Espoo started to grow rapidly in the 1940s and '50s. It quickly developed from a rural municipality into a fully-fledged industrial city, gaining city rights in 1972. Due to its proximity to Helsinki, Espoo soon became popular amongst people working in the capital. In the fifty years from 1950 to 2000, the population of Espoo grew from 22,000 to 210,000. Since 1945, the majority of people in Espoo have been Finnish-speaking. In 2006, the Swedish-speaking inhabitants represented barely 9% of the total population. The population growth is still continuing, but at a slower rate.
Espoo is located in southern Finland, along the shore of the Gulf of Finland, and in the region of Uusimaa and the Helsinki sub-region. Prior to the abolition of Finnish provinces in 2009, Espoo was a part of the Southern Finland Province.
The city borders Helsinki, the Finnish capital, which is to the east. Other neighbouring municipalities are Vantaa to the east and northeast, Nurmijärvi to the north, Vihti to the northwest, and Kirkkonummi to the west and southwest. Espoo is a part of the Finnish Capital Region, which is the inner core of the Greater Helsinki metropolitan area.
Espoo is divided into seven major areas (Finnish: suuralueet, Swedish: storområden): Vanha-Espoo (with administrative center), Suur-Espoonlahti, Pohjois-Espoo, Suur-Kauklahti, Suur-Leppävaara, Suur-Matinkylä, and Suur-Tapiola. These major areas are then divided into a total of 56 districts.
Although Espoo is relatively highly populated, it has large amounts of the countryside and natural wilderness, particularly in the city's western and northern portions. The city has a total of 71 lakes, the largest of which are Lake Bodom, Nuuksion Pitkäjärvi, Vanhankylän Pitkäjärvi, Loojärvi, Velskolan Pitkäjärvi, Saarijärvi, Matalajärvi, Siikajärvi, and Lippajärvi. The city has a large coastline on the Gulf of Finland.
Espoo has six Natura 2000 protected areas: Bånberget forests, Espoonlahti–Saunalahti bay area (partially in Kirkkonummi), Laajalahti bay, Matalajärvi lake, Nuuksio National Park (partially in Kirkkonummi and Vihti), as well as forests in Vestra (partially in Vantaa).
The Suomenoja bird pool of Finnoo in southern Espoo is nationally significant for birds. Among other things, there is an endangered moorhen, as well as a horned grebe and a gadwall. The most common and audible species is a black-headed gull, but a whooper swan is also a common sight in the Espoo archipelago and white-tailed eagles can also be found.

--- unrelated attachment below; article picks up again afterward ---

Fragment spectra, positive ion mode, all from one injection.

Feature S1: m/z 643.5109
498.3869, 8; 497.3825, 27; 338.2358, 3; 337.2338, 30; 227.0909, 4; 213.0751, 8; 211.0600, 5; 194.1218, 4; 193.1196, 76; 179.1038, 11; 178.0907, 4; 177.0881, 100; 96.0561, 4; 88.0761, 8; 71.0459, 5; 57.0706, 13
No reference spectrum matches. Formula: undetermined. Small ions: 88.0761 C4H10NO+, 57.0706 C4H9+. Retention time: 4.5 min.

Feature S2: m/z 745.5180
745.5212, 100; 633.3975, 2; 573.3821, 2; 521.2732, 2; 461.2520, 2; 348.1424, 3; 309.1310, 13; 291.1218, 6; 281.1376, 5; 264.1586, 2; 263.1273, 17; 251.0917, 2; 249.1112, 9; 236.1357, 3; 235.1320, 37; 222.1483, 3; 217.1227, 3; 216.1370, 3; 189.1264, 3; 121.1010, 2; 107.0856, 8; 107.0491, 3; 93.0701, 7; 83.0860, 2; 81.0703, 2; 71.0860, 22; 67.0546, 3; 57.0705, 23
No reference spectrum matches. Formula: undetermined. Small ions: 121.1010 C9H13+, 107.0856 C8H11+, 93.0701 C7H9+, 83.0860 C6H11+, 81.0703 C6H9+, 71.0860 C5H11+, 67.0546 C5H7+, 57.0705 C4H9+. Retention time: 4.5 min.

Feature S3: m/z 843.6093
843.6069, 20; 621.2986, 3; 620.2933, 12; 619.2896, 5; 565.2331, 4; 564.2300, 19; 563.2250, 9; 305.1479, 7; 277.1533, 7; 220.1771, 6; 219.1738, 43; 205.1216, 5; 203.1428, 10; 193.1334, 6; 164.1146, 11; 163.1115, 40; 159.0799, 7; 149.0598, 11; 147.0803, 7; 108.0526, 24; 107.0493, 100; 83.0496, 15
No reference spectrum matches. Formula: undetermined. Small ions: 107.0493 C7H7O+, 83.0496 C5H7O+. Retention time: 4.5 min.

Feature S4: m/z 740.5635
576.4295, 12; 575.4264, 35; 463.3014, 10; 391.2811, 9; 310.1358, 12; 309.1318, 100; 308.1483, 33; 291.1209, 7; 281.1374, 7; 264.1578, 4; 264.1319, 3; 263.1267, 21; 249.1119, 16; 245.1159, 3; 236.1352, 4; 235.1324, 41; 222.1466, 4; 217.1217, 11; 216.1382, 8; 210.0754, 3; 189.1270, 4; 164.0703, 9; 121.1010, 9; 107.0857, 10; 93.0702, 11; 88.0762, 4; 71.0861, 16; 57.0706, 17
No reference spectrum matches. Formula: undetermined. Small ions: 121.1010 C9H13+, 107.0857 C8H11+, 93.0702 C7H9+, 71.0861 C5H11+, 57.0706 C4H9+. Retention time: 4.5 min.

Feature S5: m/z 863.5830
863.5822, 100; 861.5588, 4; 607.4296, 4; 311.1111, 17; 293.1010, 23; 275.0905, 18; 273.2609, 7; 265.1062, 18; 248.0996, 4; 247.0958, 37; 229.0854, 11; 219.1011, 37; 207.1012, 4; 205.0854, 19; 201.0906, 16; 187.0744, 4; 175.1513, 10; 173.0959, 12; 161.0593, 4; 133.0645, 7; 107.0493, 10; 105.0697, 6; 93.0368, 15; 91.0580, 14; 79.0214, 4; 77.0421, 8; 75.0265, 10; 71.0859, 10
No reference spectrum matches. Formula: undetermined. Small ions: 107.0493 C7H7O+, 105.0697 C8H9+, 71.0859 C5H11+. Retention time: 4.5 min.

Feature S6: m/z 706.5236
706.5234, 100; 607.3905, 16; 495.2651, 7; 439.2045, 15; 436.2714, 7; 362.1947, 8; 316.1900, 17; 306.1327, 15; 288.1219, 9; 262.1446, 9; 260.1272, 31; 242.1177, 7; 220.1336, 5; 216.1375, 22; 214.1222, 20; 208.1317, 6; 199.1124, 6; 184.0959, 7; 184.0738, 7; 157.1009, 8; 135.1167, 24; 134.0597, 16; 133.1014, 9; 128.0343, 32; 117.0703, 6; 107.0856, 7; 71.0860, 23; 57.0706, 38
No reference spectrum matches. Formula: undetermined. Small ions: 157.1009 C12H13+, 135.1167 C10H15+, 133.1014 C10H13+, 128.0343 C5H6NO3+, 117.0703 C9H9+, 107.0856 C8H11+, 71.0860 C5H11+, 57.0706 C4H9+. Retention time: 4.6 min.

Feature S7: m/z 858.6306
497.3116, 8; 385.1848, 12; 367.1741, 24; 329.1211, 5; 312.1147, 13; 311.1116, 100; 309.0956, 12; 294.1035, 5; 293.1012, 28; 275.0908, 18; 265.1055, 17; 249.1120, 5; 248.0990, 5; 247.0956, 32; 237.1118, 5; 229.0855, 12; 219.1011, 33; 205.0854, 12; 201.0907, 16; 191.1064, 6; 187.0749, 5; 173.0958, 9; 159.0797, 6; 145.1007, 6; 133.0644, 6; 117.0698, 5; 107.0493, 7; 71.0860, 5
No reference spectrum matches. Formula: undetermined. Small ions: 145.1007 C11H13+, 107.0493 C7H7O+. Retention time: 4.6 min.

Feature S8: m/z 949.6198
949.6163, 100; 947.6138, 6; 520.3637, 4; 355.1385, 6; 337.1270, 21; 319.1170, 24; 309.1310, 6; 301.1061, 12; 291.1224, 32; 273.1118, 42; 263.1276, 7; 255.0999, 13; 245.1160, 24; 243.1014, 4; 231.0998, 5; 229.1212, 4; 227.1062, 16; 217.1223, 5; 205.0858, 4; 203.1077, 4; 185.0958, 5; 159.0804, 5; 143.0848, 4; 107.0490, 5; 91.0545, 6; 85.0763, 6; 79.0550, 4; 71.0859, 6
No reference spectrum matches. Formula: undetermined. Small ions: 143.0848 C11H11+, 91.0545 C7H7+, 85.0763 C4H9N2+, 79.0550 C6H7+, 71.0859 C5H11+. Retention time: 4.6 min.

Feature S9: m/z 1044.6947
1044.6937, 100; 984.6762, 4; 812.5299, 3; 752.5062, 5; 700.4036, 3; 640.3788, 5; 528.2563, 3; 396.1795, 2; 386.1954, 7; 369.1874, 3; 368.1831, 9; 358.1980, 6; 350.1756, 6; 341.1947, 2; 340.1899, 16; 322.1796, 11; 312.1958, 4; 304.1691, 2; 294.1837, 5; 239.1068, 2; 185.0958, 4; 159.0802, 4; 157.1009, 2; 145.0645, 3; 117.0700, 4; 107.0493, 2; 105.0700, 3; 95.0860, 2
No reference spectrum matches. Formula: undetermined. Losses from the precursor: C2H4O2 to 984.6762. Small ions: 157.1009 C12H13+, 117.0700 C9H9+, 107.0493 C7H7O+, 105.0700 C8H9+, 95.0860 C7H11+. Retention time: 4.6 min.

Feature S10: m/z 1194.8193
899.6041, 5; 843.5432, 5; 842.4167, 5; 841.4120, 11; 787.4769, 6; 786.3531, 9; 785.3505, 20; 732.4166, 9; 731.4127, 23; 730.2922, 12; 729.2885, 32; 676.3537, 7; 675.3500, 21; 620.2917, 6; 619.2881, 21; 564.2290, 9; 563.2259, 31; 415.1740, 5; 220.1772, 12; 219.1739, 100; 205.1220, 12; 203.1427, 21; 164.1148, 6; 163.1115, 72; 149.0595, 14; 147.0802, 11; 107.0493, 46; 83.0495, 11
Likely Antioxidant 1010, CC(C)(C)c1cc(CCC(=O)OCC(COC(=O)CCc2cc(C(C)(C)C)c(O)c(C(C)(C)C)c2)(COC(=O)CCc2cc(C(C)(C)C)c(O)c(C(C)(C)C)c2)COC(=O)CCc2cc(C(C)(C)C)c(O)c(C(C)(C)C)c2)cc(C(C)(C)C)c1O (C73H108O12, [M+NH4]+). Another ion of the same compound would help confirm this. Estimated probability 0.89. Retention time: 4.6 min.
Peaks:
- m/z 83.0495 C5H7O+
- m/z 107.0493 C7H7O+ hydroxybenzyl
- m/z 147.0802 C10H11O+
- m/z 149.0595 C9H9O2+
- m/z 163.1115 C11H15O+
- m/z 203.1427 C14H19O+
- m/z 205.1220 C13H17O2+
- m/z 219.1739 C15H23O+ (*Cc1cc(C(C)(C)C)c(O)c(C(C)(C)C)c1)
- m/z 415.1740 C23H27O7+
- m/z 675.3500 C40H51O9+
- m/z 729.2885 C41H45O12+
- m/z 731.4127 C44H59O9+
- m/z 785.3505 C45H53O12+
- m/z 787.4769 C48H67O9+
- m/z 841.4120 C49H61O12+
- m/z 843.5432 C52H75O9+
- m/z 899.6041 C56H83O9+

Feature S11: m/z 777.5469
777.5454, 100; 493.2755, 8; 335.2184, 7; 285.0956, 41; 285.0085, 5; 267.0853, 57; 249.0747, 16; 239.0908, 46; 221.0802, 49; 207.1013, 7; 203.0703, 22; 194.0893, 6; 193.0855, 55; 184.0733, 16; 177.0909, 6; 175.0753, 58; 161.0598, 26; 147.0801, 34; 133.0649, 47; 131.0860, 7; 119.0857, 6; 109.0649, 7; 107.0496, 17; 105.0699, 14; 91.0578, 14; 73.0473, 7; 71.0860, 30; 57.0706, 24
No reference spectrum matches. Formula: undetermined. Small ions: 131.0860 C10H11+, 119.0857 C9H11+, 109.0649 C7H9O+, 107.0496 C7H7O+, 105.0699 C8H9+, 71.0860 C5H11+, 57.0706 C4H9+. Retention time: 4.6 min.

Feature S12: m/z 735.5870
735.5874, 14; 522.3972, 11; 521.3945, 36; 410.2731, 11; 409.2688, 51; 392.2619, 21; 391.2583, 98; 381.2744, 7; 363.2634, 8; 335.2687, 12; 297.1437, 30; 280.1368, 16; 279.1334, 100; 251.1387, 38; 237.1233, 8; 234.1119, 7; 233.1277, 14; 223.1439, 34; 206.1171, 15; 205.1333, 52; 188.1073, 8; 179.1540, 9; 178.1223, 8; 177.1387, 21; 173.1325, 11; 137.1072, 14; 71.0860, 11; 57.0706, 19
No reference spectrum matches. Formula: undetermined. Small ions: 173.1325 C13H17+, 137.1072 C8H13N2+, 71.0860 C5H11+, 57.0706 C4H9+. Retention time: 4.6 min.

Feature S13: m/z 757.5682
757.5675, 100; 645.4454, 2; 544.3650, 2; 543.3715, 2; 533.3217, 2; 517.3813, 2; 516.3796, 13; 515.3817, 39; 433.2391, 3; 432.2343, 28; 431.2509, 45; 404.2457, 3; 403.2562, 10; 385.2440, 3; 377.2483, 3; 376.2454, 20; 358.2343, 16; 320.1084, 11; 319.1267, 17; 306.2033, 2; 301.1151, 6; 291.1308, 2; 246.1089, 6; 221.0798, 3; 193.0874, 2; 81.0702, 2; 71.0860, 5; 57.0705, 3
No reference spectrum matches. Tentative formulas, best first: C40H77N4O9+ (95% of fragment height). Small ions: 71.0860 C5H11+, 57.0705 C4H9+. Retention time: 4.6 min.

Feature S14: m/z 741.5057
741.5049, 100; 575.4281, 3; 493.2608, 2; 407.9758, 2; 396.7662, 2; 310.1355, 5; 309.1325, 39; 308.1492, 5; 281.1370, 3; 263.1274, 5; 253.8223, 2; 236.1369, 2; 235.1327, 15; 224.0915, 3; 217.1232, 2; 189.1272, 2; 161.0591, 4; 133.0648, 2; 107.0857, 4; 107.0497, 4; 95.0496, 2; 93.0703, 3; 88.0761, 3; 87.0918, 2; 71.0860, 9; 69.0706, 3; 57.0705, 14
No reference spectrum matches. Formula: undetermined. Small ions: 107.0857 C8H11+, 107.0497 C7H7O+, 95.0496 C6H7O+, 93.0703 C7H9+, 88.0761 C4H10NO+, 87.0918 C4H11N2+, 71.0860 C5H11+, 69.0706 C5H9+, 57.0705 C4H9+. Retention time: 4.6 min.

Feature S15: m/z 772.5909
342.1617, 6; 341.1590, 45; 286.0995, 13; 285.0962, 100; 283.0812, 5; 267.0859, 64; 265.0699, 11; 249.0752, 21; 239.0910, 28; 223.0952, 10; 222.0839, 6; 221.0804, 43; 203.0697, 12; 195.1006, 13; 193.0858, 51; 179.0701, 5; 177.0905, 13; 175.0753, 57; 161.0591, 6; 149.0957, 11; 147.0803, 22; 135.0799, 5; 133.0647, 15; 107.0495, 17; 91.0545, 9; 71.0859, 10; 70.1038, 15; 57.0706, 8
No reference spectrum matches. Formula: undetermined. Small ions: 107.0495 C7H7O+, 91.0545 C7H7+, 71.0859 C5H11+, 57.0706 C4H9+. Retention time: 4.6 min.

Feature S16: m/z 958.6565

|Historical population of Espoo|
|Population by grand district (in 2006)|
The population by citizenship in 2018 was 89.1% Finnish and 10.9% other nationalities. Religious affiliation was 53.6% Lutheran, 4.3% other, and 42.1% no religious affiliation.
Immigrants and language
|Population by mother tongue|
|Largest groups of foreign residents|
Espoo hosts a Museum of Modern Art called EMMA (Espoo Museum of Modern Art), built in a renovated old print house, the WeeGee house, named after an old book print company Weilin & Göös. The same building hosts also Finland's only Museum of Horology (Finnish: Kellomuseo, Swedish: Urmuseum) and a Toy Museum. Glims Farmstead Museum is also located in the city. The Espoo cultural centre, home of the world-renowned Tapiola Sinfonietta, where numerous concerts and theater performances are held, is located in Tapiola (Swedish: Hagalund).
Espoo has several old manors of which two are open to the general public. The most important is Espoon kartano (Swedish: Esbo gård, Espoo Manor), first mentioned in maps in 1495, and belonging to the noble Ramsay family since 1756. The current main building dates back to 1914, but a mill dates from the 1750s and Finland oldest walled stone bridge from 1777 is on the King's Road (Finnish: Kuninkaantie, Swedish: Kungsvägen) which passes by the manor. The main building can be rented for weddings and similar occasions. Guided tours are available on request for groups. The other manor open to public is Pakankylän kartano, located on the northern shore of Lake Bodom. The manor hosts a restaurant and club rooms, partly with original furniture open to the public, but meant originally to Kaisankoti sanatory and old people's home located on ground of the manor.
The Metal band Children of Bodom comes from Espoo, Finland. They are named after the unsolved murder known as the Lake Bodom murders which took place at the shore of Lake Bodom, a lake in northern Espoo, in 1960. The bands Norther and Kiuas also come from Espoo.